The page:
REVIEW: The New Deadwardians #2
The New Deadwardians! You got vampires in my zombies! Zombies in my vampires! You got both in my historical murder mystery drama!
Previously, in The New Deadwardians: In this alternate historical setting, the Edwardian period of British history gets a little more, well, dead – what with a zombie plague and a vampiric aristocracy. The momentous social change wrought by the varied forms of undead seems to have settled into an uneasy stasis where the Restless (zombies) are kept at bay with fences, while the Young (vampires) go about their aristocratic business. George Suttle is a homicide detective in a city of the undead, which leaves his nights relatively free… until he finds a vampiric victim of murder by means unknown.
DOWNTON ABBEY FOR THE GENRE FAN
The New Deadwardians #2 opens with an autopsy of the fully dead vampire found at the close of issue #1. Curiously, the bloodsucker does not appear to have died from a stake or any other expected methods, leading to a curious case of murder for London’s last homicide investigator. Suttle is a suspicious, icy character well-suited to the investigatory trade. Dan Abnett writes his script with an archly reserved hand that suits the Edwardian period – it’s what I imagine Downton Abbey would be like, if I were to ever watch it (which I will not, due to a dearth of vampires and/or zombies). Suttle is still a bit of a cipher, but with an 8 issue miniseries, there is plenty of breathing room, and it’s not like his very British stiff upper lip lends itself to emotional outpourings anyways. And there is plenty of world-building in this issue – we learn more about the Restless plague and the aristocracy’s decision to go leech, with a very strong sense of the overall decadence and decay resulting from that decision. It is cold, creepy stuff, and Abnett is making the most out of his historical setting. There’s a central metaphor here worth exploring.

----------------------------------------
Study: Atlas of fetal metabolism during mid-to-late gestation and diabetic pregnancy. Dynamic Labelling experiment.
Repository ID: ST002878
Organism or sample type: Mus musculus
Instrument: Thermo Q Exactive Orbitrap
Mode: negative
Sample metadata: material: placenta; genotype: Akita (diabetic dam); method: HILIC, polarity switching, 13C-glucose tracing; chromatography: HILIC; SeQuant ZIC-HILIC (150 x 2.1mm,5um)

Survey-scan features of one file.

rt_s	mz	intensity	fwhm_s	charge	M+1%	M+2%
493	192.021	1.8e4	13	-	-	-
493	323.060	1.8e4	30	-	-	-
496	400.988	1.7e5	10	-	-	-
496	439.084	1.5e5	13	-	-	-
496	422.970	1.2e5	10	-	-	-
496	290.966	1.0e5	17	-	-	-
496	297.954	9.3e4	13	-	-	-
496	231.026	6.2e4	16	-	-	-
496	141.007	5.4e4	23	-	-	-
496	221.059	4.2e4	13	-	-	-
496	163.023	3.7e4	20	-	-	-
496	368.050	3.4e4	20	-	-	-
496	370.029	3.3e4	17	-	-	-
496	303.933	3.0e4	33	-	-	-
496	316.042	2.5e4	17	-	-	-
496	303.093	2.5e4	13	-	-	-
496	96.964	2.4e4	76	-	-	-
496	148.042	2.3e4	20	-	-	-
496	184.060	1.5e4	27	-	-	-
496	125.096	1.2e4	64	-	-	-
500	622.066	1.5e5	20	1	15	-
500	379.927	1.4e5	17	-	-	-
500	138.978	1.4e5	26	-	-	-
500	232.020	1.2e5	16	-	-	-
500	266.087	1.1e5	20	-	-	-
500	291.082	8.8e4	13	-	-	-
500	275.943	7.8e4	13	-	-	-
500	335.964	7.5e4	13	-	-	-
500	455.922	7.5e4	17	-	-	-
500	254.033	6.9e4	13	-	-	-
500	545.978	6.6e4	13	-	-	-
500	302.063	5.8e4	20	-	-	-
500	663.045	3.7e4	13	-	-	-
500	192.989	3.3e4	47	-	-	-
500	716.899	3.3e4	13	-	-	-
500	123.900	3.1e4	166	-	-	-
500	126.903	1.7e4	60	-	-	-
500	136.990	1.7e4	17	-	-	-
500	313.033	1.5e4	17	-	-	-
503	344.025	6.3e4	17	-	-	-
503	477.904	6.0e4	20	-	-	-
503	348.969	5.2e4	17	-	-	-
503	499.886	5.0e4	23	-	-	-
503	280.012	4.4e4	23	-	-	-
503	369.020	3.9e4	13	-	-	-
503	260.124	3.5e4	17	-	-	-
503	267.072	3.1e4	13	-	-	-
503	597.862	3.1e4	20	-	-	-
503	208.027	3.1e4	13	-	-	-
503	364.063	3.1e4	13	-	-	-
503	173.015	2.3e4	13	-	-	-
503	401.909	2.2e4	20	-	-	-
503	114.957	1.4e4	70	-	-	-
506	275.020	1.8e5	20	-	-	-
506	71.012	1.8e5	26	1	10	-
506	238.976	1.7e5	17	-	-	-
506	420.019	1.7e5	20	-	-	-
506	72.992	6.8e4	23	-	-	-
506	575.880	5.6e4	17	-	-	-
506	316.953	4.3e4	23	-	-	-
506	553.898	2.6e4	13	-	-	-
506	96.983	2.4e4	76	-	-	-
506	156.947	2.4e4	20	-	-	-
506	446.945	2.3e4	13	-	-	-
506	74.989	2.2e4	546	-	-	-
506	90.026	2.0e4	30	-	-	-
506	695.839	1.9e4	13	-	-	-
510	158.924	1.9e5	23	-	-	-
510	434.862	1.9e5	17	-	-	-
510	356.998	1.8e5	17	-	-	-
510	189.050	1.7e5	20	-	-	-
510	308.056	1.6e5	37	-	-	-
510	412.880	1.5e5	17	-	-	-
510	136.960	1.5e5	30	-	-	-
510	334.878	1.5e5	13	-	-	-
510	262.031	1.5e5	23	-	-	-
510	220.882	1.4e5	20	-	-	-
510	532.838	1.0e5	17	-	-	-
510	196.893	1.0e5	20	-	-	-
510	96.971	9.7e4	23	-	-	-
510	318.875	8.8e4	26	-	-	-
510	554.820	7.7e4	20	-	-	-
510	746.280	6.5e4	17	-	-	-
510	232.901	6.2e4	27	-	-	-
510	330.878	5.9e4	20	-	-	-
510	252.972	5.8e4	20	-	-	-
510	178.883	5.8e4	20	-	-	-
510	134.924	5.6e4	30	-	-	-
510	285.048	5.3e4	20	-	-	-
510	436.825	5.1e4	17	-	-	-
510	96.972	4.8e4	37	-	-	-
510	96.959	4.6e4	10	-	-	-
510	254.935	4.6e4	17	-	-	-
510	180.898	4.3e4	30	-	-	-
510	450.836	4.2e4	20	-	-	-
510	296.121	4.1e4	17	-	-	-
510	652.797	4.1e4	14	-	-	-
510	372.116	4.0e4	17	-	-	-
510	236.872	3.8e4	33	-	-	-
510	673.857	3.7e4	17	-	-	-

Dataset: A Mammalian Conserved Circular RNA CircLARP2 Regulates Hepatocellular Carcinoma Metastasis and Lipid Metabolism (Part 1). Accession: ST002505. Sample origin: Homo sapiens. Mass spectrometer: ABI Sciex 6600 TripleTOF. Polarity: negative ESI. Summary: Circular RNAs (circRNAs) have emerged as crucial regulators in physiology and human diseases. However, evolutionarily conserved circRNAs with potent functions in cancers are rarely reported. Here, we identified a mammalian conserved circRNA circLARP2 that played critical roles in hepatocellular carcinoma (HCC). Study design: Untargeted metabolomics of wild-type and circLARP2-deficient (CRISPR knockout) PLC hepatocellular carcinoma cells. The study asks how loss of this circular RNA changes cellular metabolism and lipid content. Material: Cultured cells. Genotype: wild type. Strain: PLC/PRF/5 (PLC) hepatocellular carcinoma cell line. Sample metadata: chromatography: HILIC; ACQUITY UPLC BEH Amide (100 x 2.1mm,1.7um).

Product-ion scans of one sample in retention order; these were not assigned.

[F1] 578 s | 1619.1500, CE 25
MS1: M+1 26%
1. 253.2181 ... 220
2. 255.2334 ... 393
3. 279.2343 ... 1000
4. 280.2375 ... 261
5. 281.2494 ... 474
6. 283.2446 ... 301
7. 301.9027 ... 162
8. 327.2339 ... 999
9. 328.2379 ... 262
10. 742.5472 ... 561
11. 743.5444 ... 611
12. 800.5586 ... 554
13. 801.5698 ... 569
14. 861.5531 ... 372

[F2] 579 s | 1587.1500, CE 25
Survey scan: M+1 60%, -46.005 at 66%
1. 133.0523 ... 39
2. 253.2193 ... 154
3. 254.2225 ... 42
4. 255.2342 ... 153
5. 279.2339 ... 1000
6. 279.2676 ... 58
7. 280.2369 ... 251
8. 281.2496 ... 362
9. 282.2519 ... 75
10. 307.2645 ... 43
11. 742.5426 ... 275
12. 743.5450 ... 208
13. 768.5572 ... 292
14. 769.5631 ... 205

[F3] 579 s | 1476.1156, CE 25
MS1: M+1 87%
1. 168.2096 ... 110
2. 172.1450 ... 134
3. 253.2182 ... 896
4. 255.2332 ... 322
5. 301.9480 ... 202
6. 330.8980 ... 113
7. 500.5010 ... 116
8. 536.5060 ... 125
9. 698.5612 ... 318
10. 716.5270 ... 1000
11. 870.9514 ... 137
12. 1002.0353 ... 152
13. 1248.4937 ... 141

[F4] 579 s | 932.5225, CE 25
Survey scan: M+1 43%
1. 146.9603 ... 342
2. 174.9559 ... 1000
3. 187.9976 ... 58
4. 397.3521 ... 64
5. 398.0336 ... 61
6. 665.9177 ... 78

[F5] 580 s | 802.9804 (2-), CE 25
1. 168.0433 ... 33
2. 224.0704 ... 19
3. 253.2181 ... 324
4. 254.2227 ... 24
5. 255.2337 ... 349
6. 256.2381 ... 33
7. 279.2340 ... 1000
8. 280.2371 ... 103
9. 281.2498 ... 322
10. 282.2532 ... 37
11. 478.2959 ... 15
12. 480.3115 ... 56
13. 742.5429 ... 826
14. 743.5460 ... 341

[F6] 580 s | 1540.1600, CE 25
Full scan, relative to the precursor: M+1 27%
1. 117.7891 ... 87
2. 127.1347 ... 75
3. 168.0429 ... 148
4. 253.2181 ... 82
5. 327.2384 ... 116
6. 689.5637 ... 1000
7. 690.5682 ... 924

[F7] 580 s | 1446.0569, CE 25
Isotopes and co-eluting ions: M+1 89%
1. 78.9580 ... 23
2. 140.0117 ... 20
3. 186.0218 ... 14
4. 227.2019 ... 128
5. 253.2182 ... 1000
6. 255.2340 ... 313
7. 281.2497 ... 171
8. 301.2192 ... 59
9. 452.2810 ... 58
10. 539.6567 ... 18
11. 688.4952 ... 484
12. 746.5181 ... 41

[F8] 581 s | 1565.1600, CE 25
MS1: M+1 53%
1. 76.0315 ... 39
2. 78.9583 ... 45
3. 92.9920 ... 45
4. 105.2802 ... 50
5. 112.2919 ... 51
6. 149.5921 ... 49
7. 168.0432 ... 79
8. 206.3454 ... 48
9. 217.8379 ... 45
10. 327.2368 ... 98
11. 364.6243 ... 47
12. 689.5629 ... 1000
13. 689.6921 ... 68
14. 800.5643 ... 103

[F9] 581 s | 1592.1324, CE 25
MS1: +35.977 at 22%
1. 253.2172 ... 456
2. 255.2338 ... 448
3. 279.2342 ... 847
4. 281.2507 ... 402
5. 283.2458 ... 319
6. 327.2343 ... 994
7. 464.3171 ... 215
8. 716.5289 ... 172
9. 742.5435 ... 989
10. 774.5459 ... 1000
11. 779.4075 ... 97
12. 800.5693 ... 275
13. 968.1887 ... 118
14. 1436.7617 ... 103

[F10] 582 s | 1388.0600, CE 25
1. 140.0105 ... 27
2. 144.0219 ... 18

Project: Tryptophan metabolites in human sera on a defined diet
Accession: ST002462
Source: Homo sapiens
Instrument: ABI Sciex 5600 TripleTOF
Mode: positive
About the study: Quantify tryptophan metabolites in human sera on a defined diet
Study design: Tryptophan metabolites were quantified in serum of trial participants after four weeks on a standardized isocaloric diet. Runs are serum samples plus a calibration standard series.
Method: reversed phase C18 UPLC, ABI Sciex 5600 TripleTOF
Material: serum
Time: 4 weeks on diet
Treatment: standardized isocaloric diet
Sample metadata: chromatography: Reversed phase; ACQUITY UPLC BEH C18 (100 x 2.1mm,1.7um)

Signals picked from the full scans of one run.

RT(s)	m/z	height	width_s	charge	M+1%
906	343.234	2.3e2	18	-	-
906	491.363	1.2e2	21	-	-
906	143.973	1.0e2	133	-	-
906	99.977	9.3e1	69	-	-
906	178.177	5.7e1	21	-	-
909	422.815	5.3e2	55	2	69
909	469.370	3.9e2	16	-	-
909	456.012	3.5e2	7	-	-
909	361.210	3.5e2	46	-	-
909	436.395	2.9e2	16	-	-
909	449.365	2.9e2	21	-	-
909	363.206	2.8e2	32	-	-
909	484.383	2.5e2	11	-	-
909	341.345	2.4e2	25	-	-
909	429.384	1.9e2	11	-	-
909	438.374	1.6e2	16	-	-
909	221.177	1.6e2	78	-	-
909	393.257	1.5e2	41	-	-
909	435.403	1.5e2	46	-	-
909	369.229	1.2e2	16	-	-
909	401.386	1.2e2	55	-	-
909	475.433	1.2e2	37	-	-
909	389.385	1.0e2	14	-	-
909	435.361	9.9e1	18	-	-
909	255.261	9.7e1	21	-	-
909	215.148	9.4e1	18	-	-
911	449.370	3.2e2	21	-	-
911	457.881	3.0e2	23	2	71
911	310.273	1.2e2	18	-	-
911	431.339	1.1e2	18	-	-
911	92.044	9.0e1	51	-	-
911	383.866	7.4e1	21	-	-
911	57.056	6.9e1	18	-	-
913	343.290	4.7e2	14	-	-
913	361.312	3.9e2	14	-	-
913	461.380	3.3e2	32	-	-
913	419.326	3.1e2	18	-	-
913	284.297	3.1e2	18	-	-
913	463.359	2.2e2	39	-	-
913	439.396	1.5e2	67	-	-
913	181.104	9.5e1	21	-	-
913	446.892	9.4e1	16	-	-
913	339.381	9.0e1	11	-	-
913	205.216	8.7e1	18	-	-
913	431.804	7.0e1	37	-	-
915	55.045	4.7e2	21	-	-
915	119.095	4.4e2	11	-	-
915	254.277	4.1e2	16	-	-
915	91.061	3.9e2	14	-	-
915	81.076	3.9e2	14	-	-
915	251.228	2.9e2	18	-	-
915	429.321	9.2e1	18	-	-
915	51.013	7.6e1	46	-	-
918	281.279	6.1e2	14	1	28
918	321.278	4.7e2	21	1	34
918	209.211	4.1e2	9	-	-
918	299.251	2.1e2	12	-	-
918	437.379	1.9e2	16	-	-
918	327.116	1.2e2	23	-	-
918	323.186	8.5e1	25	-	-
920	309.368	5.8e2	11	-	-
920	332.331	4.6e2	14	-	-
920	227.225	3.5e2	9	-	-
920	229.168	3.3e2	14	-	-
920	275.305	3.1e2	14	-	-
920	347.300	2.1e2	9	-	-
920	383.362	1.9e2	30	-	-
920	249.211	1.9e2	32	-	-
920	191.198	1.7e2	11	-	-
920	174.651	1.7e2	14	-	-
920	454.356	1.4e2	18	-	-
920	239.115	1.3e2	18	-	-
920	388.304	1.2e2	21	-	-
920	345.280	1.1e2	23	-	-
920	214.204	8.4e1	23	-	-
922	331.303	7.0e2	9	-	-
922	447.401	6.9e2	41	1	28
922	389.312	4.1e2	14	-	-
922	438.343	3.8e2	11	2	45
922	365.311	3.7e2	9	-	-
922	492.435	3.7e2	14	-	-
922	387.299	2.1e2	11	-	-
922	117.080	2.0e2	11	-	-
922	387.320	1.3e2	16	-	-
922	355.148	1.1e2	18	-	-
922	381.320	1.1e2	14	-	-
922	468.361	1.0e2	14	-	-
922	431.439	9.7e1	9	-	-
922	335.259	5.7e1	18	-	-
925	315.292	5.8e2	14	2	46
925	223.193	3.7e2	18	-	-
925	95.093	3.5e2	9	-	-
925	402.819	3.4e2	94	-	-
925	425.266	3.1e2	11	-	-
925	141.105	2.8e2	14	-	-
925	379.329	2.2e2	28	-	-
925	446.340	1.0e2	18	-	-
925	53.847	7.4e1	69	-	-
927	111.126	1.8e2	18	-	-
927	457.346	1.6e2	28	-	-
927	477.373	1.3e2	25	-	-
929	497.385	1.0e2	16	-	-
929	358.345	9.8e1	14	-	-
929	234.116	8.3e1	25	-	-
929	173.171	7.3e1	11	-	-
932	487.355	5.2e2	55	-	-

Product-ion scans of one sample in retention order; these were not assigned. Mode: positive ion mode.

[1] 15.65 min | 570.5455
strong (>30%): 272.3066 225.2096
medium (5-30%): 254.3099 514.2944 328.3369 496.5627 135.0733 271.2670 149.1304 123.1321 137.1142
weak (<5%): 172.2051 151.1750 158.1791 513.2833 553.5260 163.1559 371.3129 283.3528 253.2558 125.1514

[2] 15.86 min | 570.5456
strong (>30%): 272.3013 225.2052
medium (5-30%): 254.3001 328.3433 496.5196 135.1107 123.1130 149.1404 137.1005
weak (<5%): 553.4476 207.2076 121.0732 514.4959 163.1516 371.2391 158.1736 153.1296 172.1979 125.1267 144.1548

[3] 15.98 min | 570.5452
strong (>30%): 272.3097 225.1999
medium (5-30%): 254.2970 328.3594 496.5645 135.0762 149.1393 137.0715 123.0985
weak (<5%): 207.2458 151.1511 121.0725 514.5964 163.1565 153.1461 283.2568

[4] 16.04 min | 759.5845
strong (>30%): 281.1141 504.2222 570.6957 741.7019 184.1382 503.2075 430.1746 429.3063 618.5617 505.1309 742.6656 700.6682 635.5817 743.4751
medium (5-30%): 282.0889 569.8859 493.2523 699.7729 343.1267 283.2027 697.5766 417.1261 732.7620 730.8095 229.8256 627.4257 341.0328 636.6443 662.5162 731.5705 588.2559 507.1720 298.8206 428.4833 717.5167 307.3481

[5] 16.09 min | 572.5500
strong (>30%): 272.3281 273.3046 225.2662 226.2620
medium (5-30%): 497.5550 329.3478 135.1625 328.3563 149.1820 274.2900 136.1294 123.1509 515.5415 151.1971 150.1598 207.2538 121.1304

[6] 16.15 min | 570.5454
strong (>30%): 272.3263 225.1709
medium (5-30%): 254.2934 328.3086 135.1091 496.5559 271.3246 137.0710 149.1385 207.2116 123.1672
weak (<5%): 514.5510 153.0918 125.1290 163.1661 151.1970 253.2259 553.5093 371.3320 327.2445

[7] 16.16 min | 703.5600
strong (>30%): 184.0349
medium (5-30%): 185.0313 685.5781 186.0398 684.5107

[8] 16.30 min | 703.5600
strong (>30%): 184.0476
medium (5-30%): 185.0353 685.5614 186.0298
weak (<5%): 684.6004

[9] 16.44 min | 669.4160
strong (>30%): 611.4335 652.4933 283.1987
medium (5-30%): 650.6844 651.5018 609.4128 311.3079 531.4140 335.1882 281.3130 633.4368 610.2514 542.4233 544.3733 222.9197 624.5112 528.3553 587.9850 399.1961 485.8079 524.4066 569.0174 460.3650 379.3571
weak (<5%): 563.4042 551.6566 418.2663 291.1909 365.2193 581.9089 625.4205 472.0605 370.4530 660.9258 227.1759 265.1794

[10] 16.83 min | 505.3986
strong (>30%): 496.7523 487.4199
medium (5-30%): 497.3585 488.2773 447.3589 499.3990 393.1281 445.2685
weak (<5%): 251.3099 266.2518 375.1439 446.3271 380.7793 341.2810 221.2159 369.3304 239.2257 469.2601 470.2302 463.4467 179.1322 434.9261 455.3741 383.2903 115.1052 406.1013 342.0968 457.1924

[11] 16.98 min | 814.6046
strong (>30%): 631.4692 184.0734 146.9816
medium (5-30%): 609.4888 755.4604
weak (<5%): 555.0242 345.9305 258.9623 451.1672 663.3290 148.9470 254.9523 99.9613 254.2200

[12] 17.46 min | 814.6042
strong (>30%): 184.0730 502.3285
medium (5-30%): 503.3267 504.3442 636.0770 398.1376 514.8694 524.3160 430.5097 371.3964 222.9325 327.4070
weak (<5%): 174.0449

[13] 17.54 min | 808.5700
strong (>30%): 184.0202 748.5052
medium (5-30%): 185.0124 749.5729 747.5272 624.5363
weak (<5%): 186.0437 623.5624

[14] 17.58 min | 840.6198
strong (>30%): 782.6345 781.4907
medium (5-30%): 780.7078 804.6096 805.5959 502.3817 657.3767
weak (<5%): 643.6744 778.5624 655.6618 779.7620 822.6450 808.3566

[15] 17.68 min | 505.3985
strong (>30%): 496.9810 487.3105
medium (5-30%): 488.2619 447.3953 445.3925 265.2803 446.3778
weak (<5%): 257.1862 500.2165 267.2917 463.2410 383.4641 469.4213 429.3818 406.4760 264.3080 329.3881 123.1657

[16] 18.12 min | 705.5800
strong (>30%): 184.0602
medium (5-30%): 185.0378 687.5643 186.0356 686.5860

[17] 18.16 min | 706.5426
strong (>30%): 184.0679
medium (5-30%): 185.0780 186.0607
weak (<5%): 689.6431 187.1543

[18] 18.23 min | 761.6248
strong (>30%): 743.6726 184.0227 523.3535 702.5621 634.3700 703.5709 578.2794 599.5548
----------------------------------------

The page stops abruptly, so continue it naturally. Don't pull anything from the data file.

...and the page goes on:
A CHALLENGER APPEARS
I hope I.N.J. Culbard some attention from this serious, because the guy is a serious talent. His style is spare if cartoony, which meshes well with the arch tone of the series. He’s able to evoke subtle emotions from his characters’ faces with just a few line changes, breathing a real life into the book. And while the moments are few, when he draws something meant to be disturbing (such as a Restless at full charge), it is truly alarming. And the guy is just killing it on the covers. I’ll ding Culbard for not fully fleshing out his backgrounds, but on the whole, he adds a great deal to the atmosphere of the series. The coloring from Patricia Mulvihill is an asset too; little details such as the colorless pallor and yellow eyes of the Young underscore the otherness of the setting.
It’s hard to talk about something like The New Deadwardians without addressing the overabundance of zombie/vampire fiction on the market at the moment. Needless to say, The New Deadwardians is more than another Pride & Prejudice & Zombies-type cash-in. Abnett has really thought out his world, and is inviting his readers into something fresh. Coupled with the art of Culbart and Mulvihill, The New Deadwardians #2 follows through on the promising first issue, earning four out of five stars. If you’re looking for some zombie/vampire fiction but have trouble separating the wheat from the chaff, you could do worse than check out The New Deadwardians.